Sherrod Brown, the Chairman of the U.S. Senate Banking Committee (D-Ohio), recently stated that he is looking into legislation to protect retail investors from fraud in cryptocurrency. Regulators and legislators need to be cautious. Although casual observers might be skeptical about the innovation of cryptocurrencies’, the most obvious innovation was the initial coin offerings (ICO).
ICOs allow entrepreneurs to raise capital, bypassing decades-old Sarbanes Oxley regulations. If Congress is serious about economic growth, they should encourage initial coin offerings and limit the U.S. Security and Exchange Commission’s regulatory overreach.
Don Phan, a former congressional staffer, manages Amazon Web Services’ cryptocurrency business.
Initial coin offerings are a disruptive technology innovation that challenges the existing fundraising system, which was established after Sarbanes-Oxley. As a cautionary tale, Sarbanes-Oxley is to be cited. Sarbanes-Oxley was passed in the wake of the Enron Arthur Anderson accounting scandal. It was intended to increase investor confidence and protect retail investors.
Instead, Sarbanes Oxley has made it harder for entrepreneurs to access capital markets. Because it is so difficult to access money from the public market, startups are staying longer in private.
Also see: What is an ICO? / Learn
With the Jumpstart Our Business Startups Act (2013), the U.S. Congress made a significant step in the right direction. This Act promoted equity crowdfunding. Equity crowdfunding is most commonly associated with platforms like AngelList and Kickstarter. Congress’s intent was to make it easier for more investors to participate in the growth and success of early-stage startups. It also made it easier for founders of startup companies to raise capital from a wider audience.
While Congress pushed for equity crowdfunding, Congress couldn’t have predicted how big the ICO market would grow. CB Insights data shows that $19 billion in initial coin offerings has been raised over the past three years, while equity crowdfunding has raised only $969 million. Clearly, ICOs are the winners.
Although AngelsList was innovative and helped us understand equity crowdfunding, Kickstarter and AngelsList were centralized platforms with a limited scale. Congress’s purpose was to make it easier for founders and small investors to raise capital, which is exactly what ICOs do.
Also see: Crypto Investment: Alternatives to Bitcoin or Ether / Learn
The Securities and Exchange Commission is most responsible for ICOs’ bad reputation and has greatly exceeded its authority as an executive regulator agency. The Congress has final authority over cryptocurrency regulation, and the SEC is not. The JOBS Act was intended to facilitate fundraising, but the SEC wants an overregulated system that reproduces the worst aspects of SarbanesOxley.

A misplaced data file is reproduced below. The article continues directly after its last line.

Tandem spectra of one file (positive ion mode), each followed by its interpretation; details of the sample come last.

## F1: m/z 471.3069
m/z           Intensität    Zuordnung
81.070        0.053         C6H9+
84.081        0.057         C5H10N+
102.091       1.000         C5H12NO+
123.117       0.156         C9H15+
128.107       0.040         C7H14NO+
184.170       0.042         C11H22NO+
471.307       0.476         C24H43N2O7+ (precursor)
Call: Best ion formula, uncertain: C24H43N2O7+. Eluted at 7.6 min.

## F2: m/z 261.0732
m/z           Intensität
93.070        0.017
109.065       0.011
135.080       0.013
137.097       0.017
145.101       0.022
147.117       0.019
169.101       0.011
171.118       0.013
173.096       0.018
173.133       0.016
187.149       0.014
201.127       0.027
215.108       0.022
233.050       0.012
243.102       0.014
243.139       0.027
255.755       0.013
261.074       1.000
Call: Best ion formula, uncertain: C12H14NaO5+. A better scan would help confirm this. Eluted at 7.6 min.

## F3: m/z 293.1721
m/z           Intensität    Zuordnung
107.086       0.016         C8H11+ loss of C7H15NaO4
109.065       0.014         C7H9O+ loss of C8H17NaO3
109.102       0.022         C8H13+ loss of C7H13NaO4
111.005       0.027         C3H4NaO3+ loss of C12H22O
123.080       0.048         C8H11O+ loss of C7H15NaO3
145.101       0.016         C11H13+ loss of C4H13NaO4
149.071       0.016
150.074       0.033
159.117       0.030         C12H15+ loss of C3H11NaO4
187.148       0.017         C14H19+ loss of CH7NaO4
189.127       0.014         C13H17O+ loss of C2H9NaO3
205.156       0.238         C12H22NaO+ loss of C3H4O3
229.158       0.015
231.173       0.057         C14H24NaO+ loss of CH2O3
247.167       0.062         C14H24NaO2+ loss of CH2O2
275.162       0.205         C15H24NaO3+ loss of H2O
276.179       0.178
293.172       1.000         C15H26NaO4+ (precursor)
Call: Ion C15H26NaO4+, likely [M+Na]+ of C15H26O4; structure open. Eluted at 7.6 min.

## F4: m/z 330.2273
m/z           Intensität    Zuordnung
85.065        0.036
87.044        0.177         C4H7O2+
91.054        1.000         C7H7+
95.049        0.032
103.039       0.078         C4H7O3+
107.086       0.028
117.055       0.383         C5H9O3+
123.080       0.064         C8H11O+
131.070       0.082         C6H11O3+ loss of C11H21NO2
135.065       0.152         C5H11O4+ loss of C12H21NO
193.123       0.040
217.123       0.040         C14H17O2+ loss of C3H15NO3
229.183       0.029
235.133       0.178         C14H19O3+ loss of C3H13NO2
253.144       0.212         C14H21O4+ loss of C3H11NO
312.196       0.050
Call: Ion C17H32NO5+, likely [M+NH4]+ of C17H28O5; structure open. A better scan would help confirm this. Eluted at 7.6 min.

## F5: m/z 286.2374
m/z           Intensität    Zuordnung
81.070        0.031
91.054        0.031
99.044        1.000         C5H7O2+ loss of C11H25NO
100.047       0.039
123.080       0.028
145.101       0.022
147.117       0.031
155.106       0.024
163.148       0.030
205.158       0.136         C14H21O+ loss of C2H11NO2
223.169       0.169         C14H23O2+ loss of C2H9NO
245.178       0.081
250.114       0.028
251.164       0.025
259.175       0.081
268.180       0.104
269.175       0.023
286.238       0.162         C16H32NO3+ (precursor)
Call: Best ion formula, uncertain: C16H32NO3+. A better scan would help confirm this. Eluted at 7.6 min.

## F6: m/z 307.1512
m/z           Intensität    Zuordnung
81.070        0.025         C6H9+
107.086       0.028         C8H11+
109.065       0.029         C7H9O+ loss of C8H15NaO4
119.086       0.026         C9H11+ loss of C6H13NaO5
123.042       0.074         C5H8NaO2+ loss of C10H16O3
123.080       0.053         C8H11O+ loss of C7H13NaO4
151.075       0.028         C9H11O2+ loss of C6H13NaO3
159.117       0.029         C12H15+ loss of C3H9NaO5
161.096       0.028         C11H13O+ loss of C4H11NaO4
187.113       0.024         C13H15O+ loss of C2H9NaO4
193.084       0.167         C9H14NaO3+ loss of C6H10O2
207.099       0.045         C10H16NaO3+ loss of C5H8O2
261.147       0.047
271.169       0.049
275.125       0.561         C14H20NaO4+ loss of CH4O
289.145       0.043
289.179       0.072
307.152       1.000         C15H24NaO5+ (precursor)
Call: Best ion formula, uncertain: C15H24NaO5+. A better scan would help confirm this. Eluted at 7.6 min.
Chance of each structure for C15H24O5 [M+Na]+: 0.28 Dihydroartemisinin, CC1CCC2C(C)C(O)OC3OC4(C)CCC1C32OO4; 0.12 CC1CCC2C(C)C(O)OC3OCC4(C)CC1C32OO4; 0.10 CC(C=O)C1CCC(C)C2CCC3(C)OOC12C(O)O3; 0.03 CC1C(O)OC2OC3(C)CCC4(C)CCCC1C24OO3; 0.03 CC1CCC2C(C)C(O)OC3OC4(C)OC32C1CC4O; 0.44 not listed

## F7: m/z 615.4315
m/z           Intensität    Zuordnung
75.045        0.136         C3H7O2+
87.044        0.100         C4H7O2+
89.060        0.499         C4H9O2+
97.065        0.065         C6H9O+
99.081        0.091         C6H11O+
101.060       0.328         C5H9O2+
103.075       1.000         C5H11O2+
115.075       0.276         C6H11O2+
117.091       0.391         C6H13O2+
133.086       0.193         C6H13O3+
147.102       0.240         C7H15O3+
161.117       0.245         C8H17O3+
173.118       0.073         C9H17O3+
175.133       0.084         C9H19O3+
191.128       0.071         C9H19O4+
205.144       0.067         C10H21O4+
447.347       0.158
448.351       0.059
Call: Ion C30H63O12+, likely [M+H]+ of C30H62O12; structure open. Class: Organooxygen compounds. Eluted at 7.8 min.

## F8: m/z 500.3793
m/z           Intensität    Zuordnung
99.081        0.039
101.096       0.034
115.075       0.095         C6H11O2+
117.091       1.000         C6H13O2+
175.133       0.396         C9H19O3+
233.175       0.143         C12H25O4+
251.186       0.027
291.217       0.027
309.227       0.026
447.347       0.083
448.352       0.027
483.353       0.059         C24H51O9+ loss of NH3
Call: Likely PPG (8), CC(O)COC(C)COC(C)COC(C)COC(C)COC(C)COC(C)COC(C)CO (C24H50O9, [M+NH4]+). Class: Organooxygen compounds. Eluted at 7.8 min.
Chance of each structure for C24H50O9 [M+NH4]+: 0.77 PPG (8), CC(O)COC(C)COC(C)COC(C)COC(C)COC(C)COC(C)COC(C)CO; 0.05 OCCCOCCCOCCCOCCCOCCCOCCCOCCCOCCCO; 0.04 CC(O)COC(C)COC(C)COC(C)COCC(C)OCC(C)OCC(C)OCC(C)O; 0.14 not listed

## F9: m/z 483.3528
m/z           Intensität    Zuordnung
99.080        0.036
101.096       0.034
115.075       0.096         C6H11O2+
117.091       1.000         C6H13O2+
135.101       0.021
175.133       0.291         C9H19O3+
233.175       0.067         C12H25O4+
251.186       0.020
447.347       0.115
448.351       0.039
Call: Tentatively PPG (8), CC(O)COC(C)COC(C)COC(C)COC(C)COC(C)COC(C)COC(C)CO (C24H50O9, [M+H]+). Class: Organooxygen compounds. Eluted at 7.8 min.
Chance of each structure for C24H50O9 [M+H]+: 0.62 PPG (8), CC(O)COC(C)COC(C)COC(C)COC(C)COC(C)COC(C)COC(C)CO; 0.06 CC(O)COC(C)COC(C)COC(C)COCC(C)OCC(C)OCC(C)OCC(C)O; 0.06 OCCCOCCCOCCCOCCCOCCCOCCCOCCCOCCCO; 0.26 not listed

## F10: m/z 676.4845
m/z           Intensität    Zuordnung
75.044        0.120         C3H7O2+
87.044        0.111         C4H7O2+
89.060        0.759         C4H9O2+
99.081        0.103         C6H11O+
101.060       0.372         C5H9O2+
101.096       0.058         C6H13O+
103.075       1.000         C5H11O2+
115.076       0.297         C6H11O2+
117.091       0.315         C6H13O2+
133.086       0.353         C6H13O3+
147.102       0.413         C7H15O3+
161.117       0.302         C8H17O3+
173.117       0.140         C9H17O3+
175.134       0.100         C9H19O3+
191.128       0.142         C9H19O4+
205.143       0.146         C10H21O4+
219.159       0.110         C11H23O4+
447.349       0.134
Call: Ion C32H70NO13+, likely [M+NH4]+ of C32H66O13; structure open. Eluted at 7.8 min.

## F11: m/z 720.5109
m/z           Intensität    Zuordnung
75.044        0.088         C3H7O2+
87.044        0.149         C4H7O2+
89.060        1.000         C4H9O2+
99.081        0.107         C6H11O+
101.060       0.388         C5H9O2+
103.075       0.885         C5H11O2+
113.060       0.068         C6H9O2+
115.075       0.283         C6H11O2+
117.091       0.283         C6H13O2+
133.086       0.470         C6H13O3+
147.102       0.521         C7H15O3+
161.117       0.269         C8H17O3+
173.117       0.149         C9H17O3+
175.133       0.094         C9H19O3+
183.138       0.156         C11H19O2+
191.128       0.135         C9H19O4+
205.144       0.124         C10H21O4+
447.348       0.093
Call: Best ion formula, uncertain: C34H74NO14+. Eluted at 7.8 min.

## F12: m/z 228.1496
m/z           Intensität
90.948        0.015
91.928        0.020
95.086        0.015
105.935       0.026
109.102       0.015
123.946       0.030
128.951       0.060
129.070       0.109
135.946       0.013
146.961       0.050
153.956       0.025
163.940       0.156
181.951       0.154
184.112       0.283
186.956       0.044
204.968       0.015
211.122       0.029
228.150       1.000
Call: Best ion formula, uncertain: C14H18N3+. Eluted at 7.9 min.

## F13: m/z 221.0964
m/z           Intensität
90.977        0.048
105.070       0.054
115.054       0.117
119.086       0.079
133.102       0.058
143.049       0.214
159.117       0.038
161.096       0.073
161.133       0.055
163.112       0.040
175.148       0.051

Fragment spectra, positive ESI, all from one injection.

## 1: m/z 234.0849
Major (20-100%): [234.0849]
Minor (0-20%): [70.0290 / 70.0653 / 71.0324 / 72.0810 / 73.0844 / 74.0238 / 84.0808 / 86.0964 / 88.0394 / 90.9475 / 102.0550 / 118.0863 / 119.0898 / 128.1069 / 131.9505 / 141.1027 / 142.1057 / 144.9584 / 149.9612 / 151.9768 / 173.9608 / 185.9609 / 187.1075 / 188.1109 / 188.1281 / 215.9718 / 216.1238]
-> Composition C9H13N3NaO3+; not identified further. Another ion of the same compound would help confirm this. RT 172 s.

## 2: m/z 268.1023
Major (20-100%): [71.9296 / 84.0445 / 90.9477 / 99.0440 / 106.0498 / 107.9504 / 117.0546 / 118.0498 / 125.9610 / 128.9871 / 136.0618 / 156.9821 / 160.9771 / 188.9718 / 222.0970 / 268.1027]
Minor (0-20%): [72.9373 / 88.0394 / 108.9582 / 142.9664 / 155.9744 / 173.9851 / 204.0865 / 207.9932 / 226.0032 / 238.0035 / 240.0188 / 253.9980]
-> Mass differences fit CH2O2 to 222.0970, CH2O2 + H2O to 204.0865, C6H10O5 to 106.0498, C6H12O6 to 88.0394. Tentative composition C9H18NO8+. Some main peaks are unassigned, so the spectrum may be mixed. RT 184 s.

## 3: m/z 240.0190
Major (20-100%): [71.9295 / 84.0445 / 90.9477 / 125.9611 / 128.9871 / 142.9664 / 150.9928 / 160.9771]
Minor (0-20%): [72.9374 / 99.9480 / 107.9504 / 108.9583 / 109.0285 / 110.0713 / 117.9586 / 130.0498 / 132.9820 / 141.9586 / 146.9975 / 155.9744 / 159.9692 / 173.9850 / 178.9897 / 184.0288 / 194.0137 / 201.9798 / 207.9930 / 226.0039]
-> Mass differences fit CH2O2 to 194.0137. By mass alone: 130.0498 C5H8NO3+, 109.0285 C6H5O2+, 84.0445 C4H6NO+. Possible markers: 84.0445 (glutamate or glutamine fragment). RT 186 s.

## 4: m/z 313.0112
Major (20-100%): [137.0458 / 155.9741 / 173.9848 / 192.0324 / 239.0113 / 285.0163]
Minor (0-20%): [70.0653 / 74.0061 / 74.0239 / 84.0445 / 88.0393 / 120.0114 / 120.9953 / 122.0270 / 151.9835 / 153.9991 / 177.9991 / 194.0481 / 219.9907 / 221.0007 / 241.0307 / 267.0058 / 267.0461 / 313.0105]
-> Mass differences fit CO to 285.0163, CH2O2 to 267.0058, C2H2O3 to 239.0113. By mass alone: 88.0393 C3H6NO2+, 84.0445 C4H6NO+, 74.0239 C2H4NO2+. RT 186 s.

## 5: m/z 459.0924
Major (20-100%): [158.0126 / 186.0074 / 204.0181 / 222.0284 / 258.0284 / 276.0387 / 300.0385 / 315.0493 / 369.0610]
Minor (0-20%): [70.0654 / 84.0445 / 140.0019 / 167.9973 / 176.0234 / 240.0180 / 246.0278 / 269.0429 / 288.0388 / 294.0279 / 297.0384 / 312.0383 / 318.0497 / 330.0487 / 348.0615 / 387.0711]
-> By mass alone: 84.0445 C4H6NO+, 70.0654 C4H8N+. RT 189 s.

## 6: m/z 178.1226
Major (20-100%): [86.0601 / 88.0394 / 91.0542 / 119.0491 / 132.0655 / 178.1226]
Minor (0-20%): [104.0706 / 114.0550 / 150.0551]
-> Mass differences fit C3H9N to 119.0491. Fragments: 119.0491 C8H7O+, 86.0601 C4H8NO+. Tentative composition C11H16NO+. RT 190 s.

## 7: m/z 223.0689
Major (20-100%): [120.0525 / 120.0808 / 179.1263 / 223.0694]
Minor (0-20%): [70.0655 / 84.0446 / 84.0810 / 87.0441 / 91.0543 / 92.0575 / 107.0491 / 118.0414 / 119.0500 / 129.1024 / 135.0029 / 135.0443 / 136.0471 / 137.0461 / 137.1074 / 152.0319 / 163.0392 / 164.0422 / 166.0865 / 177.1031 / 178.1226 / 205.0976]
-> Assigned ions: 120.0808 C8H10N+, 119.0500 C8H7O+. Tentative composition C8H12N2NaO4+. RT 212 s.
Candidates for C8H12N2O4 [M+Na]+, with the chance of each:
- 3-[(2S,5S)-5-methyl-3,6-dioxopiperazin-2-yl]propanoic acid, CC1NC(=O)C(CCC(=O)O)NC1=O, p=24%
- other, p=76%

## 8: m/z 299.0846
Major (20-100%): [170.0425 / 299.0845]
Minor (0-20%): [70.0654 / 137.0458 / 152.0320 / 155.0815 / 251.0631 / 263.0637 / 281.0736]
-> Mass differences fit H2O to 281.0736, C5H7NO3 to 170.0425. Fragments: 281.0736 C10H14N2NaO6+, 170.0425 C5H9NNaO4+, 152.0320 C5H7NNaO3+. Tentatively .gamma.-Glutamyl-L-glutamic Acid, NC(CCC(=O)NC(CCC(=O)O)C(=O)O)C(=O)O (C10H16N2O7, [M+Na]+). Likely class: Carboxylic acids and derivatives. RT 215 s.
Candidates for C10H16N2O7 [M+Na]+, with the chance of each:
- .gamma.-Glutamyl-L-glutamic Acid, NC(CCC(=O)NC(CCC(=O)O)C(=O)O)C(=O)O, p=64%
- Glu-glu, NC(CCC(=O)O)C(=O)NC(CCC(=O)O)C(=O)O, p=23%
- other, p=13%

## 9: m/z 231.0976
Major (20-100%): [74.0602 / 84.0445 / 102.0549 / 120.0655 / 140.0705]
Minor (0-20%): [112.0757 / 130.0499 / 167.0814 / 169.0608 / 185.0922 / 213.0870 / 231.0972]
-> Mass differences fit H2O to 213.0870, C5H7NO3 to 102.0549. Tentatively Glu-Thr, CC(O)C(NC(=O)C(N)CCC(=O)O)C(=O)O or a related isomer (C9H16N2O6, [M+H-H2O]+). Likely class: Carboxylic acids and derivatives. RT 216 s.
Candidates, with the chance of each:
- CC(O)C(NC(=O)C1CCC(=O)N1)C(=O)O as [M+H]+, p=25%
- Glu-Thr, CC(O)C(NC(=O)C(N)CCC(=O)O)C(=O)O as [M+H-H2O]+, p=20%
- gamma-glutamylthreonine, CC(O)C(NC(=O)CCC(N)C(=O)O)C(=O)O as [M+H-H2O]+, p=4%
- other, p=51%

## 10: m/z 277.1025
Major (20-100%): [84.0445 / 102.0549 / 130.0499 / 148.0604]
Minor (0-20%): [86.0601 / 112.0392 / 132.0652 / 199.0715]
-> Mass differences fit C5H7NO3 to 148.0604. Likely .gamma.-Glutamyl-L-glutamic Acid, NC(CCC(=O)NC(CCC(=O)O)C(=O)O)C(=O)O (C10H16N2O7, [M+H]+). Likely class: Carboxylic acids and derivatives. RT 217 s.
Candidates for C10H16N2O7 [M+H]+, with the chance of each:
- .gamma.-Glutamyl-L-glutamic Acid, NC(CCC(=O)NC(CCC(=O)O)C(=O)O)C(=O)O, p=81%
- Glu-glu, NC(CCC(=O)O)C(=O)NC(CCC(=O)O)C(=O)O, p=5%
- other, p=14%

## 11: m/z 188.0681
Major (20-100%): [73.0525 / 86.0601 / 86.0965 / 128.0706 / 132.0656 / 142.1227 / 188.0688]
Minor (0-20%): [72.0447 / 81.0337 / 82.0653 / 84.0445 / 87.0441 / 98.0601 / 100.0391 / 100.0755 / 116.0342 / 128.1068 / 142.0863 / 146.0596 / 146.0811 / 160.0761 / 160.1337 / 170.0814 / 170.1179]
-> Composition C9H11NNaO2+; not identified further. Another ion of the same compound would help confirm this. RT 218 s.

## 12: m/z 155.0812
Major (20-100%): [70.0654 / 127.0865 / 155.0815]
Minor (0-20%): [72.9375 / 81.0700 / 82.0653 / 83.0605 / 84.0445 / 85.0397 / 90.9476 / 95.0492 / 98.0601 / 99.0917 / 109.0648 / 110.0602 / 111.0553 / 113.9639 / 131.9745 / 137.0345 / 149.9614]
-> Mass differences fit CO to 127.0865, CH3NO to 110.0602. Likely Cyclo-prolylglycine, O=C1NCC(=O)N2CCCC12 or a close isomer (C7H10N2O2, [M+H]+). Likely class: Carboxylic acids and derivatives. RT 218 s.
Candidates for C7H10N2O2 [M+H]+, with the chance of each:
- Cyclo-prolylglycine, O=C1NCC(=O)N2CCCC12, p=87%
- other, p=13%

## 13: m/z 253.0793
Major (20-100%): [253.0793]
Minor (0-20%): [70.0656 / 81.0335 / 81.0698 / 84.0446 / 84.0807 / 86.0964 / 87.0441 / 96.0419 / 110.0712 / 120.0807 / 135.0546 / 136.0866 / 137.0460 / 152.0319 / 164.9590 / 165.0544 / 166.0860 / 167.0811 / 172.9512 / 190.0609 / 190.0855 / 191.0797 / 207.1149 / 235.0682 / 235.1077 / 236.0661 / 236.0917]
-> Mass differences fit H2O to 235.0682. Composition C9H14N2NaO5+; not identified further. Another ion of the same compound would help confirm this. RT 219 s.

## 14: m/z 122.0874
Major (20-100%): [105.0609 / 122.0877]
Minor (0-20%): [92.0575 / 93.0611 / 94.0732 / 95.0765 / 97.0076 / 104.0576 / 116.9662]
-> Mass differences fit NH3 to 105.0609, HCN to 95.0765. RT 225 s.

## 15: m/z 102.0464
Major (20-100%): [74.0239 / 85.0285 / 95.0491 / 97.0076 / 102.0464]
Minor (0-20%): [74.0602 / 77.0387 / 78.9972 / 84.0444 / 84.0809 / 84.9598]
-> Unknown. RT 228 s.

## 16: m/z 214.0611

If the SEC wins, less retail investors will be allowed to invest in early-stage startups. Startup founders will also be limited in their ability to raise funds from a limited number of sources. You can see the chilling effects of potential SEC enforcement in the way cryptocurrency entrepreneurs have to try to avoid the term “ICO” for fear of being caught.
To disguise what could otherwise be a straightforward fundraising exercise, founders use confusing terms like “initialdecentralized offering” and “token generation events” to hide their activities. Congress should use the JOBS Act provisions to give ICO entrepreneurs legal protection from SEC enforcement.
SEC regulation of ICOs can be viewed as protectionist over initial public offerings (IPOs). An agency headed by a former Goldman Sachs partner protects IPO ecosystem, which includes investment bankers, auditors corporate lawyers, regulators and regulators who are most at risk from disruption.
Fraud or failure
One statistic that is frequently cited is the fact that the majority of ICO-backed ventures are shut down in less than four months. Legislators as well as regulators must clearly distinguish fraud from failure. Legislators should encourage business failure and promote economic growth.
Regulating is often a zero sum game. Rules aimed at protecting retail investors (the proverbial grandmother who lost her life savings in crypto fad) come at a significant cost to entrepreneurs who have to deal with more rules and are starved for capital to grow their businesses.
Also see: The Bizarre (Sort Of) Bipartisanship of Crypto Congress
While Gensler and Brown may be sincere about their desire to support growth and tech entrepreneurs, they run the risk of limiting funding sources for future innovation.
Potential retail investors know that cryptocurrency is a scam and should be avoided. Regulation will likely have minimal impact. Entrepreneurs will find it harder to raise the funds they need to expand their businesses if there is another layer of regulation.
It is possible that the future innovative startups will be created in other countries, away from Silicon Valley and far from American shores, if more regulations are passed.